Can an unlicensed law firm recover in a suit for attorney fees? By Hon. Daniel T. Gillespie Civil Practice and Procedure, January 2007 One interesting aspect of contract law is that, if a contracting party is not properly licensed, the party may not be able to recover in a contract action for nonpayment of fees earned.
Requests to Admit: Vision Point of Sale v. Haas By Michael J. Marovich Civil Practice and Procedure, December 2006 On November 29, 2006 the Illinois Supreme Court granted a petition for leave to appeal in the case of Vision Point of Sale, Inc. v. Haas, 366 Ill.App.3d 692, 852 N.E.2d 331 (1st Dist. 2006).
Playing by the rules has its advantages By Jamie L. Bas Young Lawyers Division, October 2006 If you go through your mail and find a document called a Request to Admit Facts, make sure you carefully read Illinois Supreme Court Rule 216, which governs this document.
Ruminations on Rule 216 and considerations of substantial justice By Hon. Daniel T. Gillespie Civil Practice and Procedure, October 2006 This rule is to be liberally construed to do substantial justice between or among the parties. —Illinois Supreme Court Rule 213(k) on written interrogatories.
New Article IX. Child custody proceedings By Susan E. Kamman Family Law, June 2006 An overview of the new 900 series of the Illinois Supreme Court Rules.
Rule 222—A ticking time bomb By Robert Fink Tort Law, November 2005 Unlike “requests to admit,” Rule 222, Limited and Simplified Discovery in Certain Cases, has not been the focus of much attention. It, however, has been increasingly used to devastating effect and is a potentially more powerful tool than requests to admit.
New Supreme Court Rule 790 et al. establishing minimum continuing legal education requirements By Timothy E. Moran State and Local Taxation, October 2005 On September 29, 2005 the Illinois Supreme Court announced the adoption of new Supreme Court rules 790-798, which mandate minimum continuing legal education for attorneys licensed to practice in Illinois.
Requests to admit By Jerold S. Solovy and Robert L. Byman Administrative Law, April 2005 Your opponent serves requests to admit to set you up for disaster. Admit and your adversary will use your admissions to get summary judgment or make her life easier, yours uncomfortable at trial.
Requests to admit By Jerold S. Solovy and Robert L. Byman Bench and Bar, March 2005 Your opponent serves requests to admit to set you up for disaster.
Effective uses of Supreme Court Rule 216 requests to admit By Albert E. Durkin Tort Law, December 2003 Requests for Admissions of Facts and Requests for Admission of Genuineness of Documents, a.k.a., "requests to admit," are an effective and often-overlooked discovery tool.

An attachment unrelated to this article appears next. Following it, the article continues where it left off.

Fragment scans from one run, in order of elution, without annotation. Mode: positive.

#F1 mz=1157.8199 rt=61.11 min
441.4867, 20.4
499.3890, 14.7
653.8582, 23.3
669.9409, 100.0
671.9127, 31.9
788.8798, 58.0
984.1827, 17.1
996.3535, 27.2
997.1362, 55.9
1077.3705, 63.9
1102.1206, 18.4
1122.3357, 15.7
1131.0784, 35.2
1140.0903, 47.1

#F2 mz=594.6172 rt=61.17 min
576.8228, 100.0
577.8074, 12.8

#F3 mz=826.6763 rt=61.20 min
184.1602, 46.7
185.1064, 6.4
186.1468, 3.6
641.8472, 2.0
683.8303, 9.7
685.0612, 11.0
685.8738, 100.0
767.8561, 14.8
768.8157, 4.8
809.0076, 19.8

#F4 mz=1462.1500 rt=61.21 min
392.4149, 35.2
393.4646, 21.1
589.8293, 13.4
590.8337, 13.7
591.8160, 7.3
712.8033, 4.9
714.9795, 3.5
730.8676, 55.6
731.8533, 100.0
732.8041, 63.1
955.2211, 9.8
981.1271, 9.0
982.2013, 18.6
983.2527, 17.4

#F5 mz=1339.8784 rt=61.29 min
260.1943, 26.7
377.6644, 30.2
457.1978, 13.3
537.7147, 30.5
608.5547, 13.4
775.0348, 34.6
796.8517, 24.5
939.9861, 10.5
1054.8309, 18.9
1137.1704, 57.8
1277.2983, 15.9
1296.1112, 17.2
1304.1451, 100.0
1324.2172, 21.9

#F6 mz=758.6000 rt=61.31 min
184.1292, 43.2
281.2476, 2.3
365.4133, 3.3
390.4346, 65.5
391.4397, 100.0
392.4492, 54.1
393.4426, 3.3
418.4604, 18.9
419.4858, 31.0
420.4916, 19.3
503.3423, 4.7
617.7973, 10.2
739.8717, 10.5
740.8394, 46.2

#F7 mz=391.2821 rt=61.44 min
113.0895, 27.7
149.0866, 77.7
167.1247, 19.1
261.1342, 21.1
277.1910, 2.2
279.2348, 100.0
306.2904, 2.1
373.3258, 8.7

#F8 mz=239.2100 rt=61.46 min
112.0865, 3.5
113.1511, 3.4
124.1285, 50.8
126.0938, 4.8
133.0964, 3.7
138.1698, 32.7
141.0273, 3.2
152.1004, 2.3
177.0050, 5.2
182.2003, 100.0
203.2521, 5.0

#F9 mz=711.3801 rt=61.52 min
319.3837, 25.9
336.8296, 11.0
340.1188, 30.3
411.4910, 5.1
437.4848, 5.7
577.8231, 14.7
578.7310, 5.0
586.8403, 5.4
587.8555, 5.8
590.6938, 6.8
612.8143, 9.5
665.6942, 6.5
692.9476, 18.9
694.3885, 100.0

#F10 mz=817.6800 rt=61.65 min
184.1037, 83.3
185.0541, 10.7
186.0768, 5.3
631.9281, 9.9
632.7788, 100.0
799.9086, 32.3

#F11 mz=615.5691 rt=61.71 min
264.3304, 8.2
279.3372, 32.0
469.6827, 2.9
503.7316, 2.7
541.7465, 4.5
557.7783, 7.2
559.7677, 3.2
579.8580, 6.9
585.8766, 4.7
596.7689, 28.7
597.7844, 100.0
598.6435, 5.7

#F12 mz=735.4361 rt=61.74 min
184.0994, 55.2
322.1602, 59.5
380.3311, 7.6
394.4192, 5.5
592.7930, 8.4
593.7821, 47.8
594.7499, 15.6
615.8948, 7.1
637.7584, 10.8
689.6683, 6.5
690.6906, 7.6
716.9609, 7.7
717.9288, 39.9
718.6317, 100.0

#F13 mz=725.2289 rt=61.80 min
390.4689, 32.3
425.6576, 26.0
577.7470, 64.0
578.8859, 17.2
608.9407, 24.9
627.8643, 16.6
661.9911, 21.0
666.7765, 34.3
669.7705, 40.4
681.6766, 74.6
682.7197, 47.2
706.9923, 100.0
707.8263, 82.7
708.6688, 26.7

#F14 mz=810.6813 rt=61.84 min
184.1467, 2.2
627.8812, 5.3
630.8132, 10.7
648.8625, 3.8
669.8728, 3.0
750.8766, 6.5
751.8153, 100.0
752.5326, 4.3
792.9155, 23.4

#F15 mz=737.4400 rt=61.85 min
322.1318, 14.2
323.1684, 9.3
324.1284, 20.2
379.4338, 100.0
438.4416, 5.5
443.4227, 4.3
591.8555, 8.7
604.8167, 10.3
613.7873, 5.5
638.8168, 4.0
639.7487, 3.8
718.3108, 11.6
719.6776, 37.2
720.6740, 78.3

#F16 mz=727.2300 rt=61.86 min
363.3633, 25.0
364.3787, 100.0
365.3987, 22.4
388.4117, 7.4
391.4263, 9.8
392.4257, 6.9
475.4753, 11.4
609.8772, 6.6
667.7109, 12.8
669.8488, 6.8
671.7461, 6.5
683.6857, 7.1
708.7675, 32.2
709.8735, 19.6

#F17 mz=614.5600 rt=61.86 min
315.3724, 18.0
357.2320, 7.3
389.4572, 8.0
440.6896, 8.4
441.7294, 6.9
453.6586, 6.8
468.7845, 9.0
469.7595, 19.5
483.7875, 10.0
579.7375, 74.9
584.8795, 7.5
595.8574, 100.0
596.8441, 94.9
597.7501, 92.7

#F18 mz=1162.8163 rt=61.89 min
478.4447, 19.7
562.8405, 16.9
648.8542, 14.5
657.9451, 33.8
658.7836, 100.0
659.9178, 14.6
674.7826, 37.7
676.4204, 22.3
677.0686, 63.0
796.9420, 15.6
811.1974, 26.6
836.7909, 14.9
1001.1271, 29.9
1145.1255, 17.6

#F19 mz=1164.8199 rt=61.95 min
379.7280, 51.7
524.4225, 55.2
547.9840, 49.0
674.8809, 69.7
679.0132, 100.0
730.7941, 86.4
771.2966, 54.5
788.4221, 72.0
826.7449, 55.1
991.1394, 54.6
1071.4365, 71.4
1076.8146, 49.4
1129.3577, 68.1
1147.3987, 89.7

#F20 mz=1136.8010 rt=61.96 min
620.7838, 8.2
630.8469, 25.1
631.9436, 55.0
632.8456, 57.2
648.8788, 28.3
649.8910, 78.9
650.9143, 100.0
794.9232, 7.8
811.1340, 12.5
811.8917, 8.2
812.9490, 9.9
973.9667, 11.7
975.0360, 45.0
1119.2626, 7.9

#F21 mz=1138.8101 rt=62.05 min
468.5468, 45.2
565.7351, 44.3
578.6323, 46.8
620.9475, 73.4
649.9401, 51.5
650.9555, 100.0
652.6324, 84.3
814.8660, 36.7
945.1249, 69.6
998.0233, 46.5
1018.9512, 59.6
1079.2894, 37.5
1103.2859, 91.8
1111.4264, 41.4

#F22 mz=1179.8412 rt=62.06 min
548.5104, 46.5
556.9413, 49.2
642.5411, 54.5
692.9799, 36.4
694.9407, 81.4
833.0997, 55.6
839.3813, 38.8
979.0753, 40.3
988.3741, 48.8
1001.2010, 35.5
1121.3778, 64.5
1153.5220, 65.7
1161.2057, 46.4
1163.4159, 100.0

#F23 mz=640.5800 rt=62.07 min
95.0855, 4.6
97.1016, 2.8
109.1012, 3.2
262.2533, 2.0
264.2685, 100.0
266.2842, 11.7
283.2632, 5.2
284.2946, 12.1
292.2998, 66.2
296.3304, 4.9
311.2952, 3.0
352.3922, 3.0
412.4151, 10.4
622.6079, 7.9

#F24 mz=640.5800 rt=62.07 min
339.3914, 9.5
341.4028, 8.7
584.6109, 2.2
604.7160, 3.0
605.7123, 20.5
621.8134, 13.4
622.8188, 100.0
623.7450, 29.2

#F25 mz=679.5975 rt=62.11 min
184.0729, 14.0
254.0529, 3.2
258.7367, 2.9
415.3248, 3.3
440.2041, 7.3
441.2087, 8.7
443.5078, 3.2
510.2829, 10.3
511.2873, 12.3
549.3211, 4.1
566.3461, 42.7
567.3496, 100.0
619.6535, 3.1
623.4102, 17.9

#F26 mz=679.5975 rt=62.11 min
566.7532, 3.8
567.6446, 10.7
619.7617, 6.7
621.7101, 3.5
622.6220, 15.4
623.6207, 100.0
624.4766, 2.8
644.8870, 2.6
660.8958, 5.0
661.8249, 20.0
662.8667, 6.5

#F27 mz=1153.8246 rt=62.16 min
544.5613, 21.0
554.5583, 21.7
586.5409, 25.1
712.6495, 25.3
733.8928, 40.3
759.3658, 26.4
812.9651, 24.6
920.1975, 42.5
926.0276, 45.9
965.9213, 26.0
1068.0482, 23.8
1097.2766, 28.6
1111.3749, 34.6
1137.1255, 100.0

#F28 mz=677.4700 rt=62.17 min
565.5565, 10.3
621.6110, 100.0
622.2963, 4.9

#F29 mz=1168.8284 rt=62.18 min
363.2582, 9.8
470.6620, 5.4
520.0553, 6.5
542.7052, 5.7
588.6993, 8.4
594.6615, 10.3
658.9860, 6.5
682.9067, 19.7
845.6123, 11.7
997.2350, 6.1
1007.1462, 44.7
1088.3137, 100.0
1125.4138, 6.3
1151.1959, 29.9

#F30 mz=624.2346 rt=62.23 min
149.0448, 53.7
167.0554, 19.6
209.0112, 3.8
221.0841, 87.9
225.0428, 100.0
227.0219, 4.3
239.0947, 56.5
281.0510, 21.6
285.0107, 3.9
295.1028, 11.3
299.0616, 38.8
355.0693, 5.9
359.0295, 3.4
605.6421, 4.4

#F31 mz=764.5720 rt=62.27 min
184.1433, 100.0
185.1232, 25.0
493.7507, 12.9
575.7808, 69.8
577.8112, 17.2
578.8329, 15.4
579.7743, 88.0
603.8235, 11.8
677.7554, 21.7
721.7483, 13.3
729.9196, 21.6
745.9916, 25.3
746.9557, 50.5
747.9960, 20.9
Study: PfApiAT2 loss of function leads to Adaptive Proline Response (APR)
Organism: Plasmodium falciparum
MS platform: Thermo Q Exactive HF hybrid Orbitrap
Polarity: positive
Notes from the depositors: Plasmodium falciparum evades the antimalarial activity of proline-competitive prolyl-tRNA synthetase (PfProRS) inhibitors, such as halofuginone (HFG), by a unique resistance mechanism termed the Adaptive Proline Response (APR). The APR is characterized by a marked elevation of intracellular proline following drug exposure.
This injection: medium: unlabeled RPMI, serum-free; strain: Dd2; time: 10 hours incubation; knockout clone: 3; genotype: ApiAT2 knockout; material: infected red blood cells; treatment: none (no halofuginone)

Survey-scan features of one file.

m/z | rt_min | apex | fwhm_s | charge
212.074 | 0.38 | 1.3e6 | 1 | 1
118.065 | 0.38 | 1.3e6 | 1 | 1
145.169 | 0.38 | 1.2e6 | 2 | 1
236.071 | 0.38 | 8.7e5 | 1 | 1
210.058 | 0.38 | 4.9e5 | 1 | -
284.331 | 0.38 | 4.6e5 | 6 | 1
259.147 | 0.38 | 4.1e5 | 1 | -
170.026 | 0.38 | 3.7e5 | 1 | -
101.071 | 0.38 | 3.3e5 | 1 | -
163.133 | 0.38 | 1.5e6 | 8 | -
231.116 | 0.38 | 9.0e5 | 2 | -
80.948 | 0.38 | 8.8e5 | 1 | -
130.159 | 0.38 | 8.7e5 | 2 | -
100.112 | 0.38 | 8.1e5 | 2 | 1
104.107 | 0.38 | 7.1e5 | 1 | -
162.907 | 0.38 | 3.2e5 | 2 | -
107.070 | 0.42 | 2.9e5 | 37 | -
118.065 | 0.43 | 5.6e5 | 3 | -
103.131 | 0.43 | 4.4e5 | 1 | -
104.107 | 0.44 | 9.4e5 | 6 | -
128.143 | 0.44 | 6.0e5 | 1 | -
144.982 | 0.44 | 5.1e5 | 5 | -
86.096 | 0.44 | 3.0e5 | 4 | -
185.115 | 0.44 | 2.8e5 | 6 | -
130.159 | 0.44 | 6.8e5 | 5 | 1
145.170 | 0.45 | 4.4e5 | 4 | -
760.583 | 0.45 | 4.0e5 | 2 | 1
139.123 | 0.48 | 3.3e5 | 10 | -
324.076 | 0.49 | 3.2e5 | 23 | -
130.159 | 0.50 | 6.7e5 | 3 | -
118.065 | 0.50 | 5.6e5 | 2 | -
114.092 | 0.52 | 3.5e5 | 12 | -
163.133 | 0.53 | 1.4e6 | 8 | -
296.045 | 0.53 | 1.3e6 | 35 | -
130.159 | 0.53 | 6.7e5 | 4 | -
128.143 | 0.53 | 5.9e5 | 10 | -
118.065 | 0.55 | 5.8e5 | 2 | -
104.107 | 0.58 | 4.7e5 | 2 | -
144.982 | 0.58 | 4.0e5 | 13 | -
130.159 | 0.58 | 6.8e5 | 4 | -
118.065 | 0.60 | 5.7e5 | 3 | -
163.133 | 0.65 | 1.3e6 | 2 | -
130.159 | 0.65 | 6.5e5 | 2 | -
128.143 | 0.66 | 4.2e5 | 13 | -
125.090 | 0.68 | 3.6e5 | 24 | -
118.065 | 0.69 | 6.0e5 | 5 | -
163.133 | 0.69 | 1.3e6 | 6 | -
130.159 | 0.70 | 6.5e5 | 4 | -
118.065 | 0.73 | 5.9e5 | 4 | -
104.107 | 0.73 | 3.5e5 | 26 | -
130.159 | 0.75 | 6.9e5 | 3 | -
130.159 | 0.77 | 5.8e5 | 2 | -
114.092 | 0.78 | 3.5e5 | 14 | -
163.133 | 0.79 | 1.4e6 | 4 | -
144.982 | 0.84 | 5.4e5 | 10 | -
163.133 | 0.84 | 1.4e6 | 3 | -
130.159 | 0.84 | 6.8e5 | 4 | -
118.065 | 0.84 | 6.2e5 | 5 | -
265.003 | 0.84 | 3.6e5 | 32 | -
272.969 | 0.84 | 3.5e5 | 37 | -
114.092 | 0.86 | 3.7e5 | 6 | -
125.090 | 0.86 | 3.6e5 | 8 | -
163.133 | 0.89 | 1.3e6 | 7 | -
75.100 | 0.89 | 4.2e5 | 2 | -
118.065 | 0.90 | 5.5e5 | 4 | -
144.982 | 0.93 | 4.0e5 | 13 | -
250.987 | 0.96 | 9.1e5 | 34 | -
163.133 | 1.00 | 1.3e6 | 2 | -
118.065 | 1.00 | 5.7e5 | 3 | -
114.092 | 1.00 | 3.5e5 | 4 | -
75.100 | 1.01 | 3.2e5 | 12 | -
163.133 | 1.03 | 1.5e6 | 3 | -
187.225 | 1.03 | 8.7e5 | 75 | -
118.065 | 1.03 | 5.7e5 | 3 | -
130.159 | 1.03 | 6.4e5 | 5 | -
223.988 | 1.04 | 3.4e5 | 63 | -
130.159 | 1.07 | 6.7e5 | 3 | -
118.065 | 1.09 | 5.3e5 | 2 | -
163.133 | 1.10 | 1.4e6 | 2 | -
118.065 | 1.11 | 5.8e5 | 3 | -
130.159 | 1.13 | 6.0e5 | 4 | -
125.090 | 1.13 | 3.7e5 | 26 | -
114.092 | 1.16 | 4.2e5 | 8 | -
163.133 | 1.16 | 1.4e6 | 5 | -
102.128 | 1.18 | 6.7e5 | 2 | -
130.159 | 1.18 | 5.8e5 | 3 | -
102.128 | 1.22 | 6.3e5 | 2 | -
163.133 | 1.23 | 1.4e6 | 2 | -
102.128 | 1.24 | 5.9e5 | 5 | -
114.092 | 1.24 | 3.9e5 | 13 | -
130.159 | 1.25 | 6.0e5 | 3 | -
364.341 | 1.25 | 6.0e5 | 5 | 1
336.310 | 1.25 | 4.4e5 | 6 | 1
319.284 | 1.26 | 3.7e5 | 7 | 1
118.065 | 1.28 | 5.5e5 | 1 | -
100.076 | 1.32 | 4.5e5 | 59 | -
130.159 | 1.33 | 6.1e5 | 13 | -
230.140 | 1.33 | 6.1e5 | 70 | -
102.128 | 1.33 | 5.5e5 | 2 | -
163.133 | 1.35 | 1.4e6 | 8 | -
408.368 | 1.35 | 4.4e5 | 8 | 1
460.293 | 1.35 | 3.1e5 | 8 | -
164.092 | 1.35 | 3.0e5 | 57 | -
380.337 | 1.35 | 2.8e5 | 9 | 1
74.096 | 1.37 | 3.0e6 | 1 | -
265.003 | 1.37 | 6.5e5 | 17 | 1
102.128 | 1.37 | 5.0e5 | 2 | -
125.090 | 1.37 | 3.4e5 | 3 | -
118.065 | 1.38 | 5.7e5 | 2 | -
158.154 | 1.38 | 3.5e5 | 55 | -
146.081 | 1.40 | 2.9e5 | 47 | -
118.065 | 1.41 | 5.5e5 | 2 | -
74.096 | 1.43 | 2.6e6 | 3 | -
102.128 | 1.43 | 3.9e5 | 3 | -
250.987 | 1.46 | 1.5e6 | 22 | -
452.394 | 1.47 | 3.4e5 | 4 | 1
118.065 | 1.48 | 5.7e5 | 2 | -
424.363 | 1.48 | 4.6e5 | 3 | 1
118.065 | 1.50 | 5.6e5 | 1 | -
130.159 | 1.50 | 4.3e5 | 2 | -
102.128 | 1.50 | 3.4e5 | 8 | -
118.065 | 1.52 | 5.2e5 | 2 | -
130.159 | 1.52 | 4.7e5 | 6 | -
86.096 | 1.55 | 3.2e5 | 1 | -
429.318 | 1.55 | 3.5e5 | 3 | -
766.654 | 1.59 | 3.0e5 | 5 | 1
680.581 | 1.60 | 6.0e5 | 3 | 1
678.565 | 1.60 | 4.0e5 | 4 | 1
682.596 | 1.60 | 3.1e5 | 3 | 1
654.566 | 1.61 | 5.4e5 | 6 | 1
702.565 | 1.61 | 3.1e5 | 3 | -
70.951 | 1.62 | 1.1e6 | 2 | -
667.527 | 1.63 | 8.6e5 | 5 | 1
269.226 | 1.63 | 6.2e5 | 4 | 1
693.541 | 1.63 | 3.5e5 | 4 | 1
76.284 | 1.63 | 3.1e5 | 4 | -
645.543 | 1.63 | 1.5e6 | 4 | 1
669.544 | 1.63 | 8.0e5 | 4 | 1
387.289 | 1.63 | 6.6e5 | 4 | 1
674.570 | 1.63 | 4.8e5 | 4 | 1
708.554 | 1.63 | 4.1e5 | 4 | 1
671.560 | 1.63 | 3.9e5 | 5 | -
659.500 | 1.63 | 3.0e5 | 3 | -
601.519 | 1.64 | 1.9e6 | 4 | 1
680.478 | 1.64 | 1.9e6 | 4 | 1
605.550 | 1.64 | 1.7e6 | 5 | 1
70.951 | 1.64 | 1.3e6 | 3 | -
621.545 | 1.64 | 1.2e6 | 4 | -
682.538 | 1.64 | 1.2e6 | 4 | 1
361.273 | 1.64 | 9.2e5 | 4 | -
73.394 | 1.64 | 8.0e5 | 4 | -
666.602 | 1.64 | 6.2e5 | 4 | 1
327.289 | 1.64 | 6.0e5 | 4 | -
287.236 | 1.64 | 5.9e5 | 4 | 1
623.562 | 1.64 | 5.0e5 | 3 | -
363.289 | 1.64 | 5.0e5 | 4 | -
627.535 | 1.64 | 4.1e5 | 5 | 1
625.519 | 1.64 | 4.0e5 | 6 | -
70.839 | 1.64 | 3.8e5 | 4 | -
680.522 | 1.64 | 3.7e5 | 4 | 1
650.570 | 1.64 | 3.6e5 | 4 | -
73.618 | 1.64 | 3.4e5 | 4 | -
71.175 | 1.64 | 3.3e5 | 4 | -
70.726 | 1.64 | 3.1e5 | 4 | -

New Supreme Court rule amendments and court orders By Michele M. Jochner Bench and Bar, January 2003 The Illinois Supreme Court has recently amended several rules, and has also issued orders that will affect the practice of law in Illinois.
Illinois Supreme Court Rule 212(a)(5)—Can you use a discovery deposition as evidence at trial? By Karen McNulty Enright Tort Law, December 2002 Subsection (a)(5), which was recently added to Illinois Supreme Court rule 212 in 2001, may forever change the way in which we take discovery depositions.
Jury instructions and voir dire: Recent developments By Susan M. Witt Civil Practice and Procedure, October 2002 Amended Supreme Court Rule 239 (effective January 2000) allows for any or all jury instructions to be read before opening statements.
Requests to admit facts and for genuineness of documents By Jessica A. Bank Family Law, November 2001 Requests for Admissions of Fact and Genuineness of Documents are effective litigation tools for expediting and simplifying discovery, for compelling admission of incontrovertible facts, and for narrowing issues to be addressed at trial.
Amended Illinois Supreme Court Rules expand the protection of individual rights By Mark E. Wojcik Human Rights, June 2001 Lawyers and judges in Illinois may no longer discriminate on the basis of "disability," "age," "sexual orientation," or "socioeconomic status," pursuant to new Illinois Supreme Court rules announced earlier this year.
A Summary of Rule 213 opinion witness cases By Daniel P. Wurl Civil Practice and Procedure, October 1999 Editors' Note: In the last issue of Trial Briefs, we published a summary of recent decisions dealing with the operation of Rule 213, together with an appendix that provided a more detailed account of the decisions.
Use of Requests to Admit in summary suspension hearings By J. Brick Van Der Snick Traffic Laws and Courts, June 1999 This article will outline the impact and benefits of using the Request to Admit Facts in a summary suspension proceeding and will highlight the case law on this point.